VA acting chief says reprisals against employees who complain about care will not be tolerated
SAN ANTONIO (AP) — Investigators said they are examining allegations that supervisors in the veterans’ health system retaliated against 37 employees who complained about practices such as months-long delays in scheduling of appointments, and the acting head of the sprawling system responded Friday that such reprisals would not be tolerated.
“I think that is wrong. It is absolutely unacceptable,” Acting Veterans Affairs Secretary Sloan Gibson said at a news conference Friday following a visit to a San Antonio VA facility.
“There have been questions raised about intimidation or even retaliation. There is a law that forbids that, and we’ll follow the law,” Gibson said.
His comments came after the Office of Special Counsel said it was looking into possible retaliation against 37 employees of the VA who filed so-called “whistleblower” complaints. The office is an independent watchdog separate from the VA which looks into whistleblower complaints from across the federal government.
The office said it had blocked disciplinary actions against three VA employees so far, including one who was suspended for seven days after complaining to the VA’s inspector general about improper scheduling.
The agency also blocked a 30-day suspension without pay for another VA employee who reported inappropriate use of patient restraints and blocked demotion of a third employee who reported mishandling of patient care funds.
The complaints about retaliation against whistleblowers came from 28 VA facilities in 18 states and Puerto Rico, the special counsel’s office said Friday. About half the 37 complaints have come in the last two months, or after allegations about treatment delays of up to three months for veterans and secret waiting lists first surfaced.
The disclosures have set off a furor in Washington, forcing the resignation of VA Secretary Eric Shinseki last week, and prompting Congress to consider legislation to make it easier for treatment of veterans outside the government-funded VA.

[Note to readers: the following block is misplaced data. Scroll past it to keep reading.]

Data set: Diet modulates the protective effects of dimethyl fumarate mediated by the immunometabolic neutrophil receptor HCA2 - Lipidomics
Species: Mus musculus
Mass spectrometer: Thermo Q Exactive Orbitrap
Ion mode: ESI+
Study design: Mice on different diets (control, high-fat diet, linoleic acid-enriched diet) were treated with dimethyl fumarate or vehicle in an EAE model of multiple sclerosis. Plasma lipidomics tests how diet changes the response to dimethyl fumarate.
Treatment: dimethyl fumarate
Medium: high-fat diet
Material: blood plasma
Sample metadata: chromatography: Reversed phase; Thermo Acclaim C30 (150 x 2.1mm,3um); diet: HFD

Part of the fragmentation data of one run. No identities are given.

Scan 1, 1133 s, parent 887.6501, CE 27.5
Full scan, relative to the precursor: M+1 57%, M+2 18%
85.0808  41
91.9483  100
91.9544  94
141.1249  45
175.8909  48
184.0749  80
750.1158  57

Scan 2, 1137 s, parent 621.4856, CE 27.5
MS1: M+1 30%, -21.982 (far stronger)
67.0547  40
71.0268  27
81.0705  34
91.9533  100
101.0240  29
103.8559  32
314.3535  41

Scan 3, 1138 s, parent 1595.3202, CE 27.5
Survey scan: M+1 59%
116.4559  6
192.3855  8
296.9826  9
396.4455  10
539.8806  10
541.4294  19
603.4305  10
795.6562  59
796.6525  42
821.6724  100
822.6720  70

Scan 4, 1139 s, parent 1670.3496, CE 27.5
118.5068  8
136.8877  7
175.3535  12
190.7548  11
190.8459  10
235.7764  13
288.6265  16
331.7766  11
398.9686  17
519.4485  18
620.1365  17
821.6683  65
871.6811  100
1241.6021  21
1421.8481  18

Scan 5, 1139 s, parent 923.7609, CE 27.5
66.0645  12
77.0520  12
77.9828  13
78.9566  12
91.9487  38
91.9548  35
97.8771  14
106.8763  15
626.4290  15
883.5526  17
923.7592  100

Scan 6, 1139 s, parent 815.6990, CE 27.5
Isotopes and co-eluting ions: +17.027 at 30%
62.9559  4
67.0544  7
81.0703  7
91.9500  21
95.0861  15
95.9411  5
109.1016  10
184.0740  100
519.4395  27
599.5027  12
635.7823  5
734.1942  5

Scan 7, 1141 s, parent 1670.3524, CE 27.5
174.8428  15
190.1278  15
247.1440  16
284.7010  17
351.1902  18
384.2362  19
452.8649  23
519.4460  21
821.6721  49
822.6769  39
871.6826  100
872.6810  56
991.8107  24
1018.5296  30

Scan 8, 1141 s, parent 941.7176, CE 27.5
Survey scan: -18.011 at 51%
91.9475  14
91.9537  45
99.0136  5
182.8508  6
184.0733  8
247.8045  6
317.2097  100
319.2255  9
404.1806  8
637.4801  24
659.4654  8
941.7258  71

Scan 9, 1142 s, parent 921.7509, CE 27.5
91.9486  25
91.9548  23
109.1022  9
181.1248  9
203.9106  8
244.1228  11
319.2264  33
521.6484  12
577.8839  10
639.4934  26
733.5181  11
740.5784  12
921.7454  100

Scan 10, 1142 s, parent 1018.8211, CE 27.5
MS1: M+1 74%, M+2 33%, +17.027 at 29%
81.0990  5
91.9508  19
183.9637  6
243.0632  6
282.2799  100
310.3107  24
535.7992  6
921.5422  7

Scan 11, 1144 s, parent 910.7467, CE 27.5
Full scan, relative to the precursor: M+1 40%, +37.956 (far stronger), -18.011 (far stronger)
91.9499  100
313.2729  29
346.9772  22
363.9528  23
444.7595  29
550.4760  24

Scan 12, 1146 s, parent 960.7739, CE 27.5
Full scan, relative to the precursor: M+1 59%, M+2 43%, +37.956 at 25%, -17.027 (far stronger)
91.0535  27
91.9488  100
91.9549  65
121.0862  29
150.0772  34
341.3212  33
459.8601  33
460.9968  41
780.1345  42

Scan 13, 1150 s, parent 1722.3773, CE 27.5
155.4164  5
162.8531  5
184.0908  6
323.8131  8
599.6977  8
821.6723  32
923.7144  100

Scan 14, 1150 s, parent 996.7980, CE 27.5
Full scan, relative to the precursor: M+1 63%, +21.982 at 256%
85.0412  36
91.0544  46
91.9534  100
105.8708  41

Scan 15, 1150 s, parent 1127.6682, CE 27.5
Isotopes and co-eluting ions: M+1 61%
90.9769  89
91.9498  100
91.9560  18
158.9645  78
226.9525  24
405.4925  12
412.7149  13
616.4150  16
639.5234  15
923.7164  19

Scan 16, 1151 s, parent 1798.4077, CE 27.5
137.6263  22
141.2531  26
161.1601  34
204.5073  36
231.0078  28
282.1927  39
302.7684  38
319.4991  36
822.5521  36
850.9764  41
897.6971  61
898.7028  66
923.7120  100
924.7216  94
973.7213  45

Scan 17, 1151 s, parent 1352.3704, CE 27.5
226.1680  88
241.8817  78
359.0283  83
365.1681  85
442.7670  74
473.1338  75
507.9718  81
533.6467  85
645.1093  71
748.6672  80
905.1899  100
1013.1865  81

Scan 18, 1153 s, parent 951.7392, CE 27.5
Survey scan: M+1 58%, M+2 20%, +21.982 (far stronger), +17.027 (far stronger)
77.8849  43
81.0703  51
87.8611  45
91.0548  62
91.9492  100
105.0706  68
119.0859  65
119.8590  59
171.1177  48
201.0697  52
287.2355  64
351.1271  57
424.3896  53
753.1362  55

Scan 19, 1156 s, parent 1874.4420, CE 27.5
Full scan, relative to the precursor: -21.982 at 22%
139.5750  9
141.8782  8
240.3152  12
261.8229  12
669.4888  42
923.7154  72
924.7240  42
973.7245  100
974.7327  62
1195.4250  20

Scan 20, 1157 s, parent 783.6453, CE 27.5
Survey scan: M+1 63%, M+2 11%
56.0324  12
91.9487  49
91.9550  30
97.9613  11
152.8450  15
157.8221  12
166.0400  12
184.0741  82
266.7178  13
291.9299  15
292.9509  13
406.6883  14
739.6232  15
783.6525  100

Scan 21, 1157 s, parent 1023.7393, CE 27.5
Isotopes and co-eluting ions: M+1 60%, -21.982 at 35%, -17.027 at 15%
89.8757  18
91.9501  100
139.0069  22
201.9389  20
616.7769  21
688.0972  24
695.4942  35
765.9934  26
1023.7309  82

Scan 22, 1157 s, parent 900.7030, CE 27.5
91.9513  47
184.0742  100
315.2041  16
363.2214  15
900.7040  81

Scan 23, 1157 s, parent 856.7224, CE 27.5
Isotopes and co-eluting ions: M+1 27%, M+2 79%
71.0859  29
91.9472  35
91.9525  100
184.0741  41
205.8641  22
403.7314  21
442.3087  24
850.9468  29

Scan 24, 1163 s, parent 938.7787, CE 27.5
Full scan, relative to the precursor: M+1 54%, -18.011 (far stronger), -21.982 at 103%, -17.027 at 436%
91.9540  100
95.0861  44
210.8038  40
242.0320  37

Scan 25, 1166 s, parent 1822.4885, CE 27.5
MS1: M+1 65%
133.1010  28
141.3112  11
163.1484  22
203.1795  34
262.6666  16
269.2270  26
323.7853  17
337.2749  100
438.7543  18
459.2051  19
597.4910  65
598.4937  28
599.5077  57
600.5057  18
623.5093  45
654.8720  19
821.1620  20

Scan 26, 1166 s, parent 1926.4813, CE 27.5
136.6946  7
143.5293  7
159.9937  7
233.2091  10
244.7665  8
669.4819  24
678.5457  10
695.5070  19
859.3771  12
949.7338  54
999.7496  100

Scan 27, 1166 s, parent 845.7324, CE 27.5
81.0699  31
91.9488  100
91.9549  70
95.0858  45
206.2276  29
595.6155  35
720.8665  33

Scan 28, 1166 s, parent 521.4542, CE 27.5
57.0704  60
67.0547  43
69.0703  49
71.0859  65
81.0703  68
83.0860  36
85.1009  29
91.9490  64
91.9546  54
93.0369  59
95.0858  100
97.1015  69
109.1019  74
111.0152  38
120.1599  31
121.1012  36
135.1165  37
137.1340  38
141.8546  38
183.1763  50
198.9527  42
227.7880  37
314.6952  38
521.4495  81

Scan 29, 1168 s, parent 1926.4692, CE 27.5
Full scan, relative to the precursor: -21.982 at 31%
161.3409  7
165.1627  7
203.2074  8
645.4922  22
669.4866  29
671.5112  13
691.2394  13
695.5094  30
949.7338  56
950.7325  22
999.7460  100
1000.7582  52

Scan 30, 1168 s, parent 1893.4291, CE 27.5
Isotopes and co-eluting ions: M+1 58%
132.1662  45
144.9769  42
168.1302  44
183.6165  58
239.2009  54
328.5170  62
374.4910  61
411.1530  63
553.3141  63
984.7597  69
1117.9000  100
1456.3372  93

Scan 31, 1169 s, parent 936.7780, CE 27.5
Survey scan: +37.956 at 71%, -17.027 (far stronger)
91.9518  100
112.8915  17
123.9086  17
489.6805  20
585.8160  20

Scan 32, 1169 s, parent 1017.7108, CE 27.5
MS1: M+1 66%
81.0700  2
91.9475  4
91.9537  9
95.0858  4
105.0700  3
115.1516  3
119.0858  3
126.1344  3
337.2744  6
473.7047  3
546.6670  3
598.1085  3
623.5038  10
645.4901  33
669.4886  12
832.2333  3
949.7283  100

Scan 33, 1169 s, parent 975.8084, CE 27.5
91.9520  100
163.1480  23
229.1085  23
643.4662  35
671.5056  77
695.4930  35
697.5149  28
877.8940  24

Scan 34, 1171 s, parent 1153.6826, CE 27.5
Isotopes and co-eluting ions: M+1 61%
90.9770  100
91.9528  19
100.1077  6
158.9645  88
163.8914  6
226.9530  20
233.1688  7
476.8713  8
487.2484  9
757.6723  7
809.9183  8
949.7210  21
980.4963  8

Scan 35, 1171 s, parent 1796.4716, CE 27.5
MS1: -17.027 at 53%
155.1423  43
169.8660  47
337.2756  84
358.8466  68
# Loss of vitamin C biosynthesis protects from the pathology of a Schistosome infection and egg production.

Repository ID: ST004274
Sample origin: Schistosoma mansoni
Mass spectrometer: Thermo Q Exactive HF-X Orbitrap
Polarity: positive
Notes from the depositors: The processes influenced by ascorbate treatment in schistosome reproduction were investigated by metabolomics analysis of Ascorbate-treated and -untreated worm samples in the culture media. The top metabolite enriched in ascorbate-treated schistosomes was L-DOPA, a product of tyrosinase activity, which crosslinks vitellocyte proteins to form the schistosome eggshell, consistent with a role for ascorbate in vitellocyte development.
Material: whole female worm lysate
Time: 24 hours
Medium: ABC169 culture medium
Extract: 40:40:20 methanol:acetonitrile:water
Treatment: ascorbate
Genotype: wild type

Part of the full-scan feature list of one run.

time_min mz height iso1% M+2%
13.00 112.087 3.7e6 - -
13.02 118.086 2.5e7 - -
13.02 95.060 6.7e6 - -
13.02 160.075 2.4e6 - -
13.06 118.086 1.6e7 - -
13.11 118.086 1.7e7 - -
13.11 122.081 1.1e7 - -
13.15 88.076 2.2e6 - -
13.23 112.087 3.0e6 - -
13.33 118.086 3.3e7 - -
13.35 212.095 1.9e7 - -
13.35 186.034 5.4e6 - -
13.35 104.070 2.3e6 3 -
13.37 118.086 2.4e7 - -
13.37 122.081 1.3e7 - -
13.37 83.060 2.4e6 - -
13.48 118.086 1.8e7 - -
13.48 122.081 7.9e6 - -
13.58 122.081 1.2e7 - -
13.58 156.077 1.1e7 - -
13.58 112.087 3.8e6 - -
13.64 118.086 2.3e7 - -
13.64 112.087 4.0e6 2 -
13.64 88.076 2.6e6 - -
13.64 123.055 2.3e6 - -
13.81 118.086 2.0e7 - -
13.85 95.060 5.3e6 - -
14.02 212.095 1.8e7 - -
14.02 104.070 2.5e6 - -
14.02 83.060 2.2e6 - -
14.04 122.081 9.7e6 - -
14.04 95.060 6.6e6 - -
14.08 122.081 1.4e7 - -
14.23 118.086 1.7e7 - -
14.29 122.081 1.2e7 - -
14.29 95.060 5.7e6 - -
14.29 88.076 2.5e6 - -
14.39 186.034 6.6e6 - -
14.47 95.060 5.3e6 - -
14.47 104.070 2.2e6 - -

Gibson, who has stepped in as acting secretary, apologized on Friday for the failures and said he is doing everything he can to fix the system.
“We have lost an awful lot of trust, and we’ve got work to do to earn it back,” Gibson said. “With veterans, we’ll do that one veteran at a time by reaching out to veterans that have been waiting too long (for care) and saying, ‘You’ve been waiting, I want to get you in the clinic. When can you come in?‘”
Some veterans whose names were kept off the official electronic appointment list have died, and Gibson said on Thursday that he would ask the inspector general to look into 18 more cases of deaths to see if there is any indication they were related to long wait times. The 18 are in addition to 17 deaths reported last month.
The 18 veterans who died were among 1,700 veterans identified in a report last week by the VA’s inspector general as being “at risk of being lost or forgotten.” The investigation also found broad and deep-seated problems with delays in patient care and manipulation of waiting lists throughout the VA health care system, which provides medical care to about 9 million veterans and family members.
Gibson said in San Antonio that he has been in daily contact with Richard Griffin, the VA’s acting inspector general, and he expressed confidence that Griffin and his investigators will be able to ferret out the truth, regardless of any attempts to squelch potential whistleblowers.
“We have a pretty savvy IG. They are going to gather information from the bottom up,” he said. “These guys didn’t just fall off the turnip truck. These are professionals at their trade,” he added.
Daly reported from Washington.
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